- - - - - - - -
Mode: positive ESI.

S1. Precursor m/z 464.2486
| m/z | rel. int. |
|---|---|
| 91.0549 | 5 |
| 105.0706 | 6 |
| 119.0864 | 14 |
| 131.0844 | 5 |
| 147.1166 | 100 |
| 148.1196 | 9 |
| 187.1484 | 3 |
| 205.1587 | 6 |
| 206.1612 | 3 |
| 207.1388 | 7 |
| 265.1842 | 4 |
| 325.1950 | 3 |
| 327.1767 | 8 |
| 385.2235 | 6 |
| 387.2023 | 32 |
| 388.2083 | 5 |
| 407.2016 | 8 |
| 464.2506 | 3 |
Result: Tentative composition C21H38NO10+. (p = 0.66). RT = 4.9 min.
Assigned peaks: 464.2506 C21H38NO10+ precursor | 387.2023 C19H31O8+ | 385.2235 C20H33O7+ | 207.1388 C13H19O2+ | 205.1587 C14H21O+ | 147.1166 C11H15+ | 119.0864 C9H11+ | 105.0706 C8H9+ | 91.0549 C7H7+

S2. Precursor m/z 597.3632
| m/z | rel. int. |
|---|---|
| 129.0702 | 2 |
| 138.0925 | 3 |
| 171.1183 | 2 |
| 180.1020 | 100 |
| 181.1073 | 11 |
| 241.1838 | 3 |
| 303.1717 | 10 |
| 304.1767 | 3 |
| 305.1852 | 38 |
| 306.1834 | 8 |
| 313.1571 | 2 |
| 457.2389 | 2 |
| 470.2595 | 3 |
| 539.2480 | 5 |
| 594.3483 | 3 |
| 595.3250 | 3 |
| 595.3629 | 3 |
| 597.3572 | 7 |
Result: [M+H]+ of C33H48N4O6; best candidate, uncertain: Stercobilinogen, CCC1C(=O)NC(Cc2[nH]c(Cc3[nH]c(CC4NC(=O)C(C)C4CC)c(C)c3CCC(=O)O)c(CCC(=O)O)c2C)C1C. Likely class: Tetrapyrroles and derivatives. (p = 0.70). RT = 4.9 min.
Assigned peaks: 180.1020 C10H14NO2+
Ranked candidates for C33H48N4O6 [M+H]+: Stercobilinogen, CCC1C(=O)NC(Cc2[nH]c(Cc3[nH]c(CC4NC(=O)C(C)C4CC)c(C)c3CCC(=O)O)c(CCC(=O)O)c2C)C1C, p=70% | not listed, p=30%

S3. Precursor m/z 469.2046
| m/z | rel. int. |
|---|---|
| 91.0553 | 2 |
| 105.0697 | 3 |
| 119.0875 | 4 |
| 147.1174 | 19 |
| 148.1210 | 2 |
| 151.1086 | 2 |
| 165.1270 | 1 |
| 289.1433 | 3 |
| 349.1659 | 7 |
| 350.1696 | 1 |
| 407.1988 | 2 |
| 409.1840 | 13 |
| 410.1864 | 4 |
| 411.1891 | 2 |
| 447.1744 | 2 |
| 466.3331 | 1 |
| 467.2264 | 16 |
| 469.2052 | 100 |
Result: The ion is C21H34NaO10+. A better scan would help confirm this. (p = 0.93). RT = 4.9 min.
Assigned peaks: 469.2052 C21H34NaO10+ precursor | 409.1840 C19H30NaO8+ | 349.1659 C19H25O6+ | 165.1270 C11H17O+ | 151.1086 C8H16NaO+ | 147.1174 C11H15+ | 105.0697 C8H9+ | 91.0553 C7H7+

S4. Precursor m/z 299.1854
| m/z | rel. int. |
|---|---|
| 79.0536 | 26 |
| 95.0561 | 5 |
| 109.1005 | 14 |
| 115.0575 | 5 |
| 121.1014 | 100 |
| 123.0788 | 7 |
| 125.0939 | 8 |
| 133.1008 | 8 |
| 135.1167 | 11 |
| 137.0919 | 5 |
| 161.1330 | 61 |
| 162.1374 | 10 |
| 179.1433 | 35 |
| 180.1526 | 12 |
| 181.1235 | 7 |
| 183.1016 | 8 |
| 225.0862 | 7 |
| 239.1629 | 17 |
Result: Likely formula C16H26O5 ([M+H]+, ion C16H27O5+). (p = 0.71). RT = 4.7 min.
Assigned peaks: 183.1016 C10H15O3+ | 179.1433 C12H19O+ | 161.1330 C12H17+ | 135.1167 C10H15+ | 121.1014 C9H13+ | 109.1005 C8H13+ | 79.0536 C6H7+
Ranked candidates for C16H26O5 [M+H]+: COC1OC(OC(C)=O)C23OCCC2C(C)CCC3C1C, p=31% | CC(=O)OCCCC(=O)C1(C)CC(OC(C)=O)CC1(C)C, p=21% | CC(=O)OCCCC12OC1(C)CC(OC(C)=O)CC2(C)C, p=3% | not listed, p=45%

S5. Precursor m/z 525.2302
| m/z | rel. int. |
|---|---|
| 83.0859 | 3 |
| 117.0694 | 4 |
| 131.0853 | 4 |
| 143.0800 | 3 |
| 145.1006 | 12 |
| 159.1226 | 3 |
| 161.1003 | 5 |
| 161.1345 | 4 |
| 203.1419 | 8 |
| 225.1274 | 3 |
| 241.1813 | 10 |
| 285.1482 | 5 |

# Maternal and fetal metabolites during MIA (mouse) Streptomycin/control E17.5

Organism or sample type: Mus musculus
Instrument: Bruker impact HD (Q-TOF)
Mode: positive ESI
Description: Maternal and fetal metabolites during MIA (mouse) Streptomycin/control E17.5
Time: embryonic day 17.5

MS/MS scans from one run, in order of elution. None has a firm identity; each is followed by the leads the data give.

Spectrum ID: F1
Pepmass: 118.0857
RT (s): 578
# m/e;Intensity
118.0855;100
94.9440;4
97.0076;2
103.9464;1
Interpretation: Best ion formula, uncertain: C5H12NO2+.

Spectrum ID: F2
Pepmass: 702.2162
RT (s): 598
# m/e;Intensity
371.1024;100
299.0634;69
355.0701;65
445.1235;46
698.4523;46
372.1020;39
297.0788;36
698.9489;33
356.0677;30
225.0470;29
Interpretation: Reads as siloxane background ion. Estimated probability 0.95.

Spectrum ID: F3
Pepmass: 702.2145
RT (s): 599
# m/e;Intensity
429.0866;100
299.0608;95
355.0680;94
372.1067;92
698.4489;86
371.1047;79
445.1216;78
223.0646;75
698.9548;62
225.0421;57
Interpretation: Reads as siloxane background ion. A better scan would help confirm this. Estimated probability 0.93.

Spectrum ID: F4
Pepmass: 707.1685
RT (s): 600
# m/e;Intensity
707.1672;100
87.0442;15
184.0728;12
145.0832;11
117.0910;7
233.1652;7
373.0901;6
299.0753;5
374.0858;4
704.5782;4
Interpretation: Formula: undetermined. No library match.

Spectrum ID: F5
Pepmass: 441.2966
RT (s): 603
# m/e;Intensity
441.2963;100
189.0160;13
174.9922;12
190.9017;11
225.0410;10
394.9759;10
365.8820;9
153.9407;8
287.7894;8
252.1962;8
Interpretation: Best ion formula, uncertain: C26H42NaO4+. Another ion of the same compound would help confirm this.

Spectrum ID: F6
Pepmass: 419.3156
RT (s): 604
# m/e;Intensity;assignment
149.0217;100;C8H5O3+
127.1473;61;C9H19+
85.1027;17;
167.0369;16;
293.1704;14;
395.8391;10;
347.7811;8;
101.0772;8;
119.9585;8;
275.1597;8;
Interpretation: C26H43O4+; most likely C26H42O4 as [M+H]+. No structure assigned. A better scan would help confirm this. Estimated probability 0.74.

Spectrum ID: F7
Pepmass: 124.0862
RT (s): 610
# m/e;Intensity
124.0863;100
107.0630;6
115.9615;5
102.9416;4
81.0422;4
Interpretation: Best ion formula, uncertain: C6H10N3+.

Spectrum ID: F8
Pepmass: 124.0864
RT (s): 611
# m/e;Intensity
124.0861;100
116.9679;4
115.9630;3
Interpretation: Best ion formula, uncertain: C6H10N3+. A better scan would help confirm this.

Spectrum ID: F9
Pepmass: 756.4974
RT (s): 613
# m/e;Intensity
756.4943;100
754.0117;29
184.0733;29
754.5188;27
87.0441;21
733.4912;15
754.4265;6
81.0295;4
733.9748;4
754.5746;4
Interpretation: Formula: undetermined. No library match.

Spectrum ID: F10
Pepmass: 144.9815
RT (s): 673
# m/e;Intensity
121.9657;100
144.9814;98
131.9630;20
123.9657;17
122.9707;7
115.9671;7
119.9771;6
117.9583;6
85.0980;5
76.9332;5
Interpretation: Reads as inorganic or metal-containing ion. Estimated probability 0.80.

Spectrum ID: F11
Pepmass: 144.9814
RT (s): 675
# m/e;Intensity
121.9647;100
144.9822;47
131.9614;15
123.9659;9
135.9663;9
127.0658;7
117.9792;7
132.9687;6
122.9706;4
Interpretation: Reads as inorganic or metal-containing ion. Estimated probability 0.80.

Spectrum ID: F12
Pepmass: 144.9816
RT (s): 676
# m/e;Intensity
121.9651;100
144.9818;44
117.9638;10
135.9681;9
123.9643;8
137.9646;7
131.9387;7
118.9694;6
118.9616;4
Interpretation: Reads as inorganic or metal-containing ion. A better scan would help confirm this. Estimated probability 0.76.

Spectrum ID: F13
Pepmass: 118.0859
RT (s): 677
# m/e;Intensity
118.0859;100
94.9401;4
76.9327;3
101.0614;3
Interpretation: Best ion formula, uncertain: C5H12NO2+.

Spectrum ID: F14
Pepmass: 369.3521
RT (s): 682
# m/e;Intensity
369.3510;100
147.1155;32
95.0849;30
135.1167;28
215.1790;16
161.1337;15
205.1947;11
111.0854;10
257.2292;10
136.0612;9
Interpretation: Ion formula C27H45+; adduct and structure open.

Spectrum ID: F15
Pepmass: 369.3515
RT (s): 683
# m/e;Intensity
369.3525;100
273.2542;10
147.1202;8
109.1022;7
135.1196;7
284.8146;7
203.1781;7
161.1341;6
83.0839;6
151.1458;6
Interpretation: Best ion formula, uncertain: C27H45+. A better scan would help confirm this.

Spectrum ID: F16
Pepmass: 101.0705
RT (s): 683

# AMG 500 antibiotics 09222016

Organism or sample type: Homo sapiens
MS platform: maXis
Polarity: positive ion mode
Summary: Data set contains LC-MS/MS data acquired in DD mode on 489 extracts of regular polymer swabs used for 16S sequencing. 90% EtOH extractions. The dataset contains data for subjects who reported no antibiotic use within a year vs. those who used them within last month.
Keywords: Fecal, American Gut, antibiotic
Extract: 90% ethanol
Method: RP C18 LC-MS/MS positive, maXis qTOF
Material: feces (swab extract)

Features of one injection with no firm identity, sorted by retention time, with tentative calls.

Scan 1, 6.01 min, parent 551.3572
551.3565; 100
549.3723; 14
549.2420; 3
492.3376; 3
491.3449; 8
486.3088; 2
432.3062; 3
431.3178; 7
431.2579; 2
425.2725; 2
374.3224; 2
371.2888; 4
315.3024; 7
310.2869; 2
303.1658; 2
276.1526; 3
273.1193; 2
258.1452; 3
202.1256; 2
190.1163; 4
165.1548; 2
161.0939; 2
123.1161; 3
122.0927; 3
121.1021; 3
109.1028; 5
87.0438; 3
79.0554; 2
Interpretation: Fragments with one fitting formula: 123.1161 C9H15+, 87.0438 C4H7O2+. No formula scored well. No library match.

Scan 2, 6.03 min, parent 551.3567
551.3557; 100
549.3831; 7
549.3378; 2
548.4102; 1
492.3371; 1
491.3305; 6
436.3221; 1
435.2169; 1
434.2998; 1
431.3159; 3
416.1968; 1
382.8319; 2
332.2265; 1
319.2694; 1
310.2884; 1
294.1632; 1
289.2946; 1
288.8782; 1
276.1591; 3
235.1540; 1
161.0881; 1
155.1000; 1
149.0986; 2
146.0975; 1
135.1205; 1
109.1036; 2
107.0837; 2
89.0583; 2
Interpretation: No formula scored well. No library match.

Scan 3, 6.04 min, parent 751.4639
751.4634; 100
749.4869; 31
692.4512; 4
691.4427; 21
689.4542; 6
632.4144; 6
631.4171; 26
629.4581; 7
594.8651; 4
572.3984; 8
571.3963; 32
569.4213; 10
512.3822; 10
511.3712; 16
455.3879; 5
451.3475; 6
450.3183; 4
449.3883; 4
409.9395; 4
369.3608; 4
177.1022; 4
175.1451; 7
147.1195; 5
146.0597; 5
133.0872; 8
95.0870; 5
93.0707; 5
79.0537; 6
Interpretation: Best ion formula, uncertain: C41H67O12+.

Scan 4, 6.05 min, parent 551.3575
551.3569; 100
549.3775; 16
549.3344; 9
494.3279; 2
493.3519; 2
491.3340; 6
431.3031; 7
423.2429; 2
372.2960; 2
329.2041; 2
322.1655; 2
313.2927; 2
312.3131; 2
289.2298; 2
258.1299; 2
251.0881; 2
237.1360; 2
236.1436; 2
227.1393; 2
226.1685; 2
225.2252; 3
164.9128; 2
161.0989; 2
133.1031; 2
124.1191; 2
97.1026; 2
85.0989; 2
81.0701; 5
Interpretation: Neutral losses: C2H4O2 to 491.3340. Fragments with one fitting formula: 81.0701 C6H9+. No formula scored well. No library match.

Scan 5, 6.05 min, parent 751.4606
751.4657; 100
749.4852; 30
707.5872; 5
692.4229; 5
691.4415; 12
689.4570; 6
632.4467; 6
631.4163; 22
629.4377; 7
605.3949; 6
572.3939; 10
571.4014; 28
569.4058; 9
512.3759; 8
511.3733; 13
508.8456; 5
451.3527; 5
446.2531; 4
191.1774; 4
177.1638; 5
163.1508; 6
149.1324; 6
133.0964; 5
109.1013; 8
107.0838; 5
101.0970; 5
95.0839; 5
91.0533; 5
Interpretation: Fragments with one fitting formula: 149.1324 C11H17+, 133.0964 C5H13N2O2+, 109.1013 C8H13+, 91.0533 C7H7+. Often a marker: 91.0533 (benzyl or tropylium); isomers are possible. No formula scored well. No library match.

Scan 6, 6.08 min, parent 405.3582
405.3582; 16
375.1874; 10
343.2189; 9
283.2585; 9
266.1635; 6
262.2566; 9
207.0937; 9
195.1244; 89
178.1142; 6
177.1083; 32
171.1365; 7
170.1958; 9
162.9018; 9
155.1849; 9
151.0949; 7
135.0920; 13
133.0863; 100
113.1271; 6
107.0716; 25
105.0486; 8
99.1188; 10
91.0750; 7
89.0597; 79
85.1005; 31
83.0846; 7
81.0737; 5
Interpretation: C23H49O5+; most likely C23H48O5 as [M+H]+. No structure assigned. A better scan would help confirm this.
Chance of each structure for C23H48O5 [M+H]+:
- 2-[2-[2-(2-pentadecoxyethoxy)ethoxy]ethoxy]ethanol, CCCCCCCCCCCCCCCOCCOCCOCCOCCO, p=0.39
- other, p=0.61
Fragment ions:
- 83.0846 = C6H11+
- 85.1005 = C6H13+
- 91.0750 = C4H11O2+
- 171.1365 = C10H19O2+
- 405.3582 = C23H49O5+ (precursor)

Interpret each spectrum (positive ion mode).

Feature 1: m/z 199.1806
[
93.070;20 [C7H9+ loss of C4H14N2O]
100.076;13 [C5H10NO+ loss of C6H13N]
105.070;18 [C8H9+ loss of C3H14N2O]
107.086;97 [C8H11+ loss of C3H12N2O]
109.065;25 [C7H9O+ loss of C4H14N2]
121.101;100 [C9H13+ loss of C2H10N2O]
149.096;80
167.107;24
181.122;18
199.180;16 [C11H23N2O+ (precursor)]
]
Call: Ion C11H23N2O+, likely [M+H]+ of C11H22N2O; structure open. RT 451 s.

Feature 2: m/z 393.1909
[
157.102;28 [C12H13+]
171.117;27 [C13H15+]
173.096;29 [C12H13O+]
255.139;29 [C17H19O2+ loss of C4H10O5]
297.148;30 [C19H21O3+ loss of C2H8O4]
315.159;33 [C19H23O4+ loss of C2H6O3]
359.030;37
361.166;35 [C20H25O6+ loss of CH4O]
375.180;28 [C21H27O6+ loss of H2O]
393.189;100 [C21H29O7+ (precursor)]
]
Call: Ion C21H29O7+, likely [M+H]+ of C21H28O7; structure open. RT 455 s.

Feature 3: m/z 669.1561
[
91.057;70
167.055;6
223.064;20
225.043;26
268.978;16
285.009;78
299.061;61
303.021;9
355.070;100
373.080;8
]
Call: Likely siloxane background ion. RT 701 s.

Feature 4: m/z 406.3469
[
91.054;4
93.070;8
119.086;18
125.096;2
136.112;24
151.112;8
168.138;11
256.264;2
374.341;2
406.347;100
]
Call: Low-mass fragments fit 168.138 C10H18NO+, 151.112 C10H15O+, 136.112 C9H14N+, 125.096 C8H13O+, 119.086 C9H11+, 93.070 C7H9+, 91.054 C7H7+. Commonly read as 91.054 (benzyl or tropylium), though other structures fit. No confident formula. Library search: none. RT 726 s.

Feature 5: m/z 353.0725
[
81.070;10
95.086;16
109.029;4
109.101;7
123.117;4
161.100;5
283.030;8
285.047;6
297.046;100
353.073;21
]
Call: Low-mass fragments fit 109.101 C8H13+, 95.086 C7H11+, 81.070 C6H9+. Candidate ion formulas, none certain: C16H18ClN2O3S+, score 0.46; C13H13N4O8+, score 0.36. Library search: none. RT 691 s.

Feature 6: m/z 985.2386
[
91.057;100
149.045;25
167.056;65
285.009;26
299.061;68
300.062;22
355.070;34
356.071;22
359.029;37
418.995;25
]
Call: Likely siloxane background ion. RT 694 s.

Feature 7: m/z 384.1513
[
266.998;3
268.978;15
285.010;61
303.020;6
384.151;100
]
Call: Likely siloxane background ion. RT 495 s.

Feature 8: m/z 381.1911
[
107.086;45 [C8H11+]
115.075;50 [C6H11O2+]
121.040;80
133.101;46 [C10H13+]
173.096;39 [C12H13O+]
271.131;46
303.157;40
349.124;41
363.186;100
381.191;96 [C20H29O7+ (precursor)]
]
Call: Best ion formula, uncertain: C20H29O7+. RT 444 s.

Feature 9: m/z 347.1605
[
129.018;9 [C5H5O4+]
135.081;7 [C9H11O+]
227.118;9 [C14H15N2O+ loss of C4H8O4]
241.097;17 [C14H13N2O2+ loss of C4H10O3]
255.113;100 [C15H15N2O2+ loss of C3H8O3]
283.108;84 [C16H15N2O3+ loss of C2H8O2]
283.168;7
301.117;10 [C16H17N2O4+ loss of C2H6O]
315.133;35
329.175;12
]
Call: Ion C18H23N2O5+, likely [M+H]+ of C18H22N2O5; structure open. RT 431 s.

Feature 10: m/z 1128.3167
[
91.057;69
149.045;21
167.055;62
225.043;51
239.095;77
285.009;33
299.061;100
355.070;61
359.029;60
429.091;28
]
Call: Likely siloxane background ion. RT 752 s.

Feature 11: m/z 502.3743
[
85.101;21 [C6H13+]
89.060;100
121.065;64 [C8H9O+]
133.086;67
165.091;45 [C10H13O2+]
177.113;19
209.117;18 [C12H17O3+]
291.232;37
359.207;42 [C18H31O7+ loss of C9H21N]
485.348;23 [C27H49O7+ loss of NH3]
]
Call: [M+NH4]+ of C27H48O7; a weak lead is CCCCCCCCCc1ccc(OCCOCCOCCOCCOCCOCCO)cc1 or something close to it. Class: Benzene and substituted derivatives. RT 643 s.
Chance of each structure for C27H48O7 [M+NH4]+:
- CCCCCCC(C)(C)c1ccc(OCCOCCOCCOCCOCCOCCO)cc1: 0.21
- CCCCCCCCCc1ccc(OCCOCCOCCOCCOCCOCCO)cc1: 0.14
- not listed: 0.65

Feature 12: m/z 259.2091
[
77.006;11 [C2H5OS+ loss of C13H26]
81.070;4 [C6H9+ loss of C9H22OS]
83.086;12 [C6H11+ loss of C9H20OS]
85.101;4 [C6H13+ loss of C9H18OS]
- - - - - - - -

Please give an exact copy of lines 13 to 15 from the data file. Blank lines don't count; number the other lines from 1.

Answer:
| 206.1612 | 3 |
| 207.1388 | 7 |
| 265.1842 | 4 |